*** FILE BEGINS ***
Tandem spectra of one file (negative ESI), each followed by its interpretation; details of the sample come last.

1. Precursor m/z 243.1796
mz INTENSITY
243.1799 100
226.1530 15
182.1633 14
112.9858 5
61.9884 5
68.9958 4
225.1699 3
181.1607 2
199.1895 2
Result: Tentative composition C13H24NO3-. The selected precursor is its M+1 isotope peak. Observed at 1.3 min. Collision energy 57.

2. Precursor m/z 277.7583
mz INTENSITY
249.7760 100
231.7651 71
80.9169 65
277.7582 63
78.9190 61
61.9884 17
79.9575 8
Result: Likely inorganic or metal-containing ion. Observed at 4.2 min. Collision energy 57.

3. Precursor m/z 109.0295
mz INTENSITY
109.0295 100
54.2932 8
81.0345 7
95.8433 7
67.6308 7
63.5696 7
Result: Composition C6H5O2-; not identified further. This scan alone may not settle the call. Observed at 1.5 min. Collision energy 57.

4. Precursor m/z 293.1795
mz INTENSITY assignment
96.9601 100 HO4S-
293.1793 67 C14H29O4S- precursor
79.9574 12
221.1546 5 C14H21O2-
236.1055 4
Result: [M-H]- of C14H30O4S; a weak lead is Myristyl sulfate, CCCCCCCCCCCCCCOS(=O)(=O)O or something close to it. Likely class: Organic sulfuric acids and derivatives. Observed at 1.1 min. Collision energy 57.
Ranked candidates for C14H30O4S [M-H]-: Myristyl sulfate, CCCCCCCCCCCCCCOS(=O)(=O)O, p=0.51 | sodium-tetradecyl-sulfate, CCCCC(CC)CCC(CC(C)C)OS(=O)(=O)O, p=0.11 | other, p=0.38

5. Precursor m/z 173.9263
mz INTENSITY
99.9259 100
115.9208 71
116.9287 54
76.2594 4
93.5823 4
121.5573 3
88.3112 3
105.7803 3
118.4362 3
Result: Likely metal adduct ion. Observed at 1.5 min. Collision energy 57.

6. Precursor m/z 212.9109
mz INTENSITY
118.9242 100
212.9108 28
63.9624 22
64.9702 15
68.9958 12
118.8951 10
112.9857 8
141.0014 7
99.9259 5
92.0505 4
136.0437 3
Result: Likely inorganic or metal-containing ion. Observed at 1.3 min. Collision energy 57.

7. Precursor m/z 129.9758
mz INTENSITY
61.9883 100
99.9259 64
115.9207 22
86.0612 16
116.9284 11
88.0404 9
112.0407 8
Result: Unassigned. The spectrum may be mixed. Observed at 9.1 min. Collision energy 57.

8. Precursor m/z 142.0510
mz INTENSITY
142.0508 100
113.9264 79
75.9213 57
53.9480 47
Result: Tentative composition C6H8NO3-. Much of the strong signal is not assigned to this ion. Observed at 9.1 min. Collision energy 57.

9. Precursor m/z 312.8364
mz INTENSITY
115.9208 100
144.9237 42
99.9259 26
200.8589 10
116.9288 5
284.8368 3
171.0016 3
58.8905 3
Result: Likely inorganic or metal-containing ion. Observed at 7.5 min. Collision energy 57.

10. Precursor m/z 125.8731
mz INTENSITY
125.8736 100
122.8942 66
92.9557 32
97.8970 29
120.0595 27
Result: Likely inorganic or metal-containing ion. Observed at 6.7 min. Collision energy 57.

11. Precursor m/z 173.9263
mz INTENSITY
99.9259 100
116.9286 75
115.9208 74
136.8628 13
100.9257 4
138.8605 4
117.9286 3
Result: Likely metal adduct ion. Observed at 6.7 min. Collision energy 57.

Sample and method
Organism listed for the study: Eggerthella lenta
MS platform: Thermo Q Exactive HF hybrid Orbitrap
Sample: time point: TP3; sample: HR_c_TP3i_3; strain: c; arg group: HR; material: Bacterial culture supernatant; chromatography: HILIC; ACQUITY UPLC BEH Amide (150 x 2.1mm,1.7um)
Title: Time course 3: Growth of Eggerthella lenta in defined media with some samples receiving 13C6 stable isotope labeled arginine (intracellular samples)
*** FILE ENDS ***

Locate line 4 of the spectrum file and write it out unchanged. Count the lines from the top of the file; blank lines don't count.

243.1799 100